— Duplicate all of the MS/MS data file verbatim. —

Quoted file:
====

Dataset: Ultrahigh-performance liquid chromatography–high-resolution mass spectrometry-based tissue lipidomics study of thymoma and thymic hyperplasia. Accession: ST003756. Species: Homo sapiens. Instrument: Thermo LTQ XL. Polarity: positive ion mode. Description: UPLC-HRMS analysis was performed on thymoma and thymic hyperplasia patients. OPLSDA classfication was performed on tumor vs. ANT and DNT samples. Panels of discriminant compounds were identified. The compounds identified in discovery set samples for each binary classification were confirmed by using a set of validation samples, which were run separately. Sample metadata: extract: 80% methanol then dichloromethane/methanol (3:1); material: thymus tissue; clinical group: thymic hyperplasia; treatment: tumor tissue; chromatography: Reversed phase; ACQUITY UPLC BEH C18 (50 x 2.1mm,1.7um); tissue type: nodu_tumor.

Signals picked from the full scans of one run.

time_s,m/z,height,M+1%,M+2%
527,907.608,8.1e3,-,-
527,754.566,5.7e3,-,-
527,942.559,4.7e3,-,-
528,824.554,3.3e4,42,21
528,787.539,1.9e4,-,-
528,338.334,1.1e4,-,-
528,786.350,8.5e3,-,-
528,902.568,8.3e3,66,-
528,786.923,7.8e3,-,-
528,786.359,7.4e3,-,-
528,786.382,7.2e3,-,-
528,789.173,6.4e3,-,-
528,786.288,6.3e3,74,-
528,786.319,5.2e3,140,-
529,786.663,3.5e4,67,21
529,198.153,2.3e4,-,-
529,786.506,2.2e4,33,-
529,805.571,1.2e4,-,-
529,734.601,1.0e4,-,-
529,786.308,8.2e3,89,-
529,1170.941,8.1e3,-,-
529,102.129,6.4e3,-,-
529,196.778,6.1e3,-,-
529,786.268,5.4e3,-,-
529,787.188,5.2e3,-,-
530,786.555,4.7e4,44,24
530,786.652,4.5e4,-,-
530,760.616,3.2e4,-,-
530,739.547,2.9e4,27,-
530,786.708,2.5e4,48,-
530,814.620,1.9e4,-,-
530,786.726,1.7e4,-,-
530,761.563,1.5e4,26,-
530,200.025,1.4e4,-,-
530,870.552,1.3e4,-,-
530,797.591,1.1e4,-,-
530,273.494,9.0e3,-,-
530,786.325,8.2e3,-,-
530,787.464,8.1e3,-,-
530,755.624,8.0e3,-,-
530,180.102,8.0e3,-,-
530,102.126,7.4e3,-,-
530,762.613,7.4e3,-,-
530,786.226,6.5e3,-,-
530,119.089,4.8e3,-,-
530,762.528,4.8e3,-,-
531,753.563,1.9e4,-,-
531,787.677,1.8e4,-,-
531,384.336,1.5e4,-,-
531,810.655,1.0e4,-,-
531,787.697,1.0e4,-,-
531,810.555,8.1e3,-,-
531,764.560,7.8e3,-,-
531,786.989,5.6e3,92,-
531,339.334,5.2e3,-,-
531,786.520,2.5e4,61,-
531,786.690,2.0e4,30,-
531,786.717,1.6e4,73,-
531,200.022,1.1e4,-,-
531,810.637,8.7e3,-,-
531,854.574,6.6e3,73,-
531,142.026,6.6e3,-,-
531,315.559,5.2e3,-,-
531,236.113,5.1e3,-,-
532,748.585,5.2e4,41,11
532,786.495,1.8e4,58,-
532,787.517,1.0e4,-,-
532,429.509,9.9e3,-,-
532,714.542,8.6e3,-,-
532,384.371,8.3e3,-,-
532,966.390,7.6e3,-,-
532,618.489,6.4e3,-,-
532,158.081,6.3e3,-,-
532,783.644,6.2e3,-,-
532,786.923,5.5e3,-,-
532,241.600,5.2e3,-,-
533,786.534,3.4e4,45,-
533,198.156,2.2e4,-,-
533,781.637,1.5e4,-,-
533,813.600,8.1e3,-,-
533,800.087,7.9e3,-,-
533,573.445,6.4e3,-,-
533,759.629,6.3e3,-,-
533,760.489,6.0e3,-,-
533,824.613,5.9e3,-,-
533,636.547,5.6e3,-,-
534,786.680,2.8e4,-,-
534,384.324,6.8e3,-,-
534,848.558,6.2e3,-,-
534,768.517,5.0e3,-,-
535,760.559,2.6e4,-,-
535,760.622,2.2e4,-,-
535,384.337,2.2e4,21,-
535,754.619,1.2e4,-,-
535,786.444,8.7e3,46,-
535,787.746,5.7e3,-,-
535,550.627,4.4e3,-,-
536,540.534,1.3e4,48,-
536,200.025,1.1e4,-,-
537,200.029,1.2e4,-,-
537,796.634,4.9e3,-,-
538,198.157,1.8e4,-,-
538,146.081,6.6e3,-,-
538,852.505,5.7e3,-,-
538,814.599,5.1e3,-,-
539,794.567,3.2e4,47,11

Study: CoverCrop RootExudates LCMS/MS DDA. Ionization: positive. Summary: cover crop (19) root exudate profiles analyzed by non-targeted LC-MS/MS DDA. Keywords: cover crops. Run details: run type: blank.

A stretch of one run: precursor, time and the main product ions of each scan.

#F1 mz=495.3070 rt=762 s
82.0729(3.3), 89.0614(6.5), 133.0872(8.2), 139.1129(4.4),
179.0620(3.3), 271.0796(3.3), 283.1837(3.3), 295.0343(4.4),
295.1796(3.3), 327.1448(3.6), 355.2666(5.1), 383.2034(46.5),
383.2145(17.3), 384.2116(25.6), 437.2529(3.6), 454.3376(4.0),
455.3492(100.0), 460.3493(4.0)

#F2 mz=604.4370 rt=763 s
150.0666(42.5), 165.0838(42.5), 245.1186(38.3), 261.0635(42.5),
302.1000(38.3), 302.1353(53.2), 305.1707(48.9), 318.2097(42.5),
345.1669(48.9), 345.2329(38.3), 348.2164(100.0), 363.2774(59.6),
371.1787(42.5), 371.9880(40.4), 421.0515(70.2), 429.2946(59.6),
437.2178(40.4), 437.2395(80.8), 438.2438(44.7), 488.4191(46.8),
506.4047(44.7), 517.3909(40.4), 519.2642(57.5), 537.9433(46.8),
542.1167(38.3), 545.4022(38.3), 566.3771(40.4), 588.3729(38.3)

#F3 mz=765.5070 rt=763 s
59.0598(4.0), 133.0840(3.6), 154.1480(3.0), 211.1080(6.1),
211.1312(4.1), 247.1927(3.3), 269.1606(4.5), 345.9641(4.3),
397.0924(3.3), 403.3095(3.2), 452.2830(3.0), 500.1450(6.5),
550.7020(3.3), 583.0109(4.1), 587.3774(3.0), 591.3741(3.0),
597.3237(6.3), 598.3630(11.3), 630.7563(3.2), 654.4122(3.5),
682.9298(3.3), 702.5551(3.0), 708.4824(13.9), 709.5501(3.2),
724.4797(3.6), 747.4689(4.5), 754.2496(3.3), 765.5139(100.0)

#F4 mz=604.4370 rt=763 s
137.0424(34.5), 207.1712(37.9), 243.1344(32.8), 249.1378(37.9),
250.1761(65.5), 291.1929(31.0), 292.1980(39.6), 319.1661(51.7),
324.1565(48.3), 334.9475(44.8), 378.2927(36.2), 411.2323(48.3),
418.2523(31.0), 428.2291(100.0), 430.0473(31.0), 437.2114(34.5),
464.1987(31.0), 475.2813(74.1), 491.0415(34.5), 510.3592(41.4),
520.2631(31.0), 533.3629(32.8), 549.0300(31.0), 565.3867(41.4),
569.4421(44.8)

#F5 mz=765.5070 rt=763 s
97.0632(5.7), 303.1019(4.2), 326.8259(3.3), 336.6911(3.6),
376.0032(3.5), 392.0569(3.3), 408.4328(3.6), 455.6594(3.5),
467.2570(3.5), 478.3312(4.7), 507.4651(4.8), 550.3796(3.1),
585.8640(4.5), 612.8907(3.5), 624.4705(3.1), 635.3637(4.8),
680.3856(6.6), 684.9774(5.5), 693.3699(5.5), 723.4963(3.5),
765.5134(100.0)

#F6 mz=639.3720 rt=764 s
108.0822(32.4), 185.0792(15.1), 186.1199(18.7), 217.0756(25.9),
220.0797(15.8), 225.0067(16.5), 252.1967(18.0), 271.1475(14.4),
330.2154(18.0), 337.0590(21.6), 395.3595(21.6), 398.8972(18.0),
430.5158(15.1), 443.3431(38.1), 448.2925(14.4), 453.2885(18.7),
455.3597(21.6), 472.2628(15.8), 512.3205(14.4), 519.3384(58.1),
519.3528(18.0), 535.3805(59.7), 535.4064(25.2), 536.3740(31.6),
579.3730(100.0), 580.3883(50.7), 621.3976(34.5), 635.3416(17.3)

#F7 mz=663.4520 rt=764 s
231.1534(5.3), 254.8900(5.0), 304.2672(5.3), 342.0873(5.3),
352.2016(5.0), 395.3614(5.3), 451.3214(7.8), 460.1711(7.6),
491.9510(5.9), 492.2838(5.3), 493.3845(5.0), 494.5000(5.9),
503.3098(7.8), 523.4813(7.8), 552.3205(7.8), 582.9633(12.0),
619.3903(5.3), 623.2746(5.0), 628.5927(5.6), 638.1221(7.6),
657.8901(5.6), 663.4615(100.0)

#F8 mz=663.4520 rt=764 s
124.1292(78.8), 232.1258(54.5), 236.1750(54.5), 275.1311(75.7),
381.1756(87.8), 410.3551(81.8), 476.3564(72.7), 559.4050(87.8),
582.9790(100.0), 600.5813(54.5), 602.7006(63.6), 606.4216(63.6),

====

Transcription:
Dataset: Ultrahigh-performance liquid chromatography–high-resolution mass spectrometry-based tissue lipidomics study of thymoma and thymic hyperplasia. Accession: ST003756. Species: Homo sapiens. Instrument: Thermo LTQ XL. Polarity: positive ion mode. Description: UPLC-HRMS analysis was performed on thymoma and thymic hyperplasia patients. OPLSDA classfication was performed on tumor vs. ANT and DNT samples. Panels of discriminant compounds were identified. The compounds identified in discovery set samples for each binary classification were confirmed by using a set of validation samples, which were run separately. Sample metadata: extract: 80% methanol then dichloromethane/methanol (3:1); material: thymus tissue; clinical group: thymic hyperplasia; treatment: tumor tissue; chromatography: Reversed phase; ACQUITY UPLC BEH C18 (50 x 2.1mm,1.7um); tissue type: nodu_tumor.

Signals picked from the full scans of one run.

time_s,m/z,height,M+1%,M+2%
527,907.608,8.1e3,-,-
527,754.566,5.7e3,-,-
527,942.559,4.7e3,-,-
528,824.554,3.3e4,42,21
528,787.539,1.9e4,-,-
528,338.334,1.1e4,-,-
528,786.350,8.5e3,-,-
528,902.568,8.3e3,66,-
528,786.923,7.8e3,-,-
528,786.359,7.4e3,-,-
528,786.382,7.2e3,-,-
528,789.173,6.4e3,-,-
528,786.288,6.3e3,74,-
528,786.319,5.2e3,140,-
529,786.663,3.5e4,67,21
529,198.153,2.3e4,-,-
529,786.506,2.2e4,33,-
529,805.571,1.2e4,-,-
529,734.601,1.0e4,-,-
529,786.308,8.2e3,89,-
529,1170.941,8.1e3,-,-
529,102.129,6.4e3,-,-
529,196.778,6.1e3,-,-
529,786.268,5.4e3,-,-
529,787.188,5.2e3,-,-
530,786.555,4.7e4,44,24
530,786.652,4.5e4,-,-
530,760.616,3.2e4,-,-
530,739.547,2.9e4,27,-
530,786.708,2.5e4,48,-
530,814.620,1.9e4,-,-
530,786.726,1.7e4,-,-
530,761.563,1.5e4,26,-
530,200.025,1.4e4,-,-
530,870.552,1.3e4,-,-
530,797.591,1.1e4,-,-
530,273.494,9.0e3,-,-
530,786.325,8.2e3,-,-
530,787.464,8.1e3,-,-
530,755.624,8.0e3,-,-
530,180.102,8.0e3,-,-
530,102.126,7.4e3,-,-
530,762.613,7.4e3,-,-
530,786.226,6.5e3,-,-
530,119.089,4.8e3,-,-
530,762.528,4.8e3,-,-
531,753.563,1.9e4,-,-
531,787.677,1.8e4,-,-
531,384.336,1.5e4,-,-
531,810.655,1.0e4,-,-
531,787.697,1.0e4,-,-
531,810.555,8.1e3,-,-
531,764.560,7.8e3,-,-
531,786.989,5.6e3,92,-
531,339.334,5.2e3,-,-
531,786.520,2.5e4,61,-
531,786.690,2.0e4,30,-
531,786.717,1.6e4,73,-
531,200.022,1.1e4,-,-
531,810.637,8.7e3,-,-
531,854.574,6.6e3,73,-
531,142.026,6.6e3,-,-
531,315.559,5.2e3,-,-
531,236.113,5.1e3,-,-
532,748.585,5.2e4,41,11
532,786.495,1.8e4,58,-
532,787.517,1.0e4,-,-
532,429.509,9.9e3,-,-
532,714.542,8.6e3,-,-
532,384.371,8.3e3,-,-
532,966.390,7.6e3,-,-
532,618.489,6.4e3,-,-
532,158.081,6.3e3,-,-
532,783.644,6.2e3,-,-
532,786.923,5.5e3,-,-
532,241.600,5.2e3,-,-
533,786.534,3.4e4,45,-
533,198.156,2.2e4,-,-
533,781.637,1.5e4,-,-
533,813.600,8.1e3,-,-
533,800.087,7.9e3,-,-
533,573.445,6.4e3,-,-
533,759.629,6.3e3,-,-
533,760.489,6.0e3,-,-
533,824.613,5.9e3,-,-
533,636.547,5.6e3,-,-
534,786.680,2.8e4,-,-
534,384.324,6.8e3,-,-
534,848.558,6.2e3,-,-
534,768.517,5.0e3,-,-
535,760.559,2.6e4,-,-
535,760.622,2.2e4,-,-
535,384.337,2.2e4,21,-
535,754.619,1.2e4,-,-
535,786.444,8.7e3,46,-
535,787.746,5.7e3,-,-
535,550.627,4.4e3,-,-
536,540.534,1.3e4,48,-
536,200.025,1.1e4,-,-
537,200.029,1.2e4,-,-
537,796.634,4.9e3,-,-
538,198.157,1.8e4,-,-
538,146.081,6.6e3,-,-
538,852.505,5.7e3,-,-
538,814.599,5.1e3,-,-
539,794.567,3.2e4,47,11

Study: CoverCrop RootExudates LCMS/MS DDA. Ionization: positive. Summary: cover crop (19) root exudate profiles analyzed by non-targeted LC-MS/MS DDA. Keywords: cover crops. Run details: run type: blank.

A stretch of one run: precursor, time and the main product ions of each scan.

#F1 mz=495.3070 rt=762 s
82.0729(3.3), 89.0614(6.5), 133.0872(8.2), 139.1129(4.4),
179.0620(3.3), 271.0796(3.3), 283.1837(3.3), 295.0343(4.4),
295.1796(3.3), 327.1448(3.6), 355.2666(5.1), 383.2034(46.5),
383.2145(17.3), 384.2116(25.6), 437.2529(3.6), 454.3376(4.0),
455.3492(100.0), 460.3493(4.0)

#F2 mz=604.4370 rt=763 s
150.0666(42.5), 165.0838(42.5), 245.1186(38.3), 261.0635(42.5),
302.1000(38.3), 302.1353(53.2), 305.1707(48.9), 318.2097(42.5),
345.1669(48.9), 345.2329(38.3), 348.2164(100.0), 363.2774(59.6),
371.1787(42.5), 371.9880(40.4), 421.0515(70.2), 429.2946(59.6),
437.2178(40.4), 437.2395(80.8), 438.2438(44.7), 488.4191(46.8),
506.4047(44.7), 517.3909(40.4), 519.2642(57.5), 537.9433(46.8),
542.1167(38.3), 545.4022(38.3), 566.3771(40.4), 588.3729(38.3)

#F3 mz=765.5070 rt=763 s
59.0598(4.0), 133.0840(3.6), 154.1480(3.0), 211.1080(6.1),
211.1312(4.1), 247.1927(3.3), 269.1606(4.5), 345.9641(4.3),
397.0924(3.3), 403.3095(3.2), 452.2830(3.0), 500.1450(6.5),
550.7020(3.3), 583.0109(4.1), 587.3774(3.0), 591.3741(3.0),
597.3237(6.3), 598.3630(11.3), 630.7563(3.2), 654.4122(3.5),
682.9298(3.3), 702.5551(3.0), 708.4824(13.9), 709.5501(3.2),
724.4797(3.6), 747.4689(4.5), 754.2496(3.3), 765.5139(100.0)

#F4 mz=604.4370 rt=763 s
137.0424(34.5), 207.1712(37.9), 243.1344(32.8), 249.1378(37.9),
250.1761(65.5), 291.1929(31.0), 292.1980(39.6), 319.1661(51.7),
324.1565(48.3), 334.9475(44.8), 378.2927(36.2), 411.2323(48.3),
418.2523(31.0), 428.2291(100.0), 430.0473(31.0), 437.2114(34.5),
464.1987(31.0), 475.2813(74.1), 491.0415(34.5), 510.3592(41.4),
520.2631(31.0), 533.3629(32.8), 549.0300(31.0), 565.3867(41.4),
569.4421(44.8)

#F5 mz=765.5070 rt=763 s
97.0632(5.7), 303.1019(4.2), 326.8259(3.3), 336.6911(3.6),
376.0032(3.5), 392.0569(3.3), 408.4328(3.6), 455.6594(3.5),
467.2570(3.5), 478.3312(4.7), 507.4651(4.8), 550.3796(3.1),
585.8640(4.5), 612.8907(3.5), 624.4705(3.1), 635.3637(4.8),
680.3856(6.6), 684.9774(5.5), 693.3699(5.5), 723.4963(3.5),
765.5134(100.0)

#F6 mz=639.3720 rt=764 s
108.0822(32.4), 185.0792(15.1), 186.1199(18.7), 217.0756(25.9),
220.0797(15.8), 225.0067(16.5), 252.1967(18.0), 271.1475(14.4),
330.2154(18.0), 337.0590(21.6), 395.3595(21.6), 398.8972(18.0),
430.5158(15.1), 443.3431(38.1), 448.2925(14.4), 453.2885(18.7),
455.3597(21.6), 472.2628(15.8), 512.3205(14.4), 519.3384(58.1),
519.3528(18.0), 535.3805(59.7), 535.4064(25.2), 536.3740(31.6),
579.3730(100.0), 580.3883(50.7), 621.3976(34.5), 635.3416(17.3)

#F7 mz=663.4520 rt=764 s
231.1534(5.3), 254.8900(5.0), 304.2672(5.3), 342.0873(5.3),
352.2016(5.0), 395.3614(5.3), 451.3214(7.8), 460.1711(7.6),
491.9510(5.9), 492.2838(5.3), 493.3845(5.0), 494.5000(5.9),
503.3098(7.8), 523.4813(7.8), 552.3205(7.8), 582.9633(12.0),
619.3903(5.3), 623.2746(5.0), 628.5927(5.6), 638.1221(7.6),
657.8901(5.6), 663.4615(100.0)

#F8 mz=663.4520 rt=764 s
124.1292(78.8), 232.1258(54.5), 236.1750(54.5), 275.1311(75.7),
381.1756(87.8), 410.3551(81.8), 476.3564(72.7), 559.4050(87.8),
582.9790(100.0), 600.5813(54.5), 602.7006(63.6), 606.4216(63.6),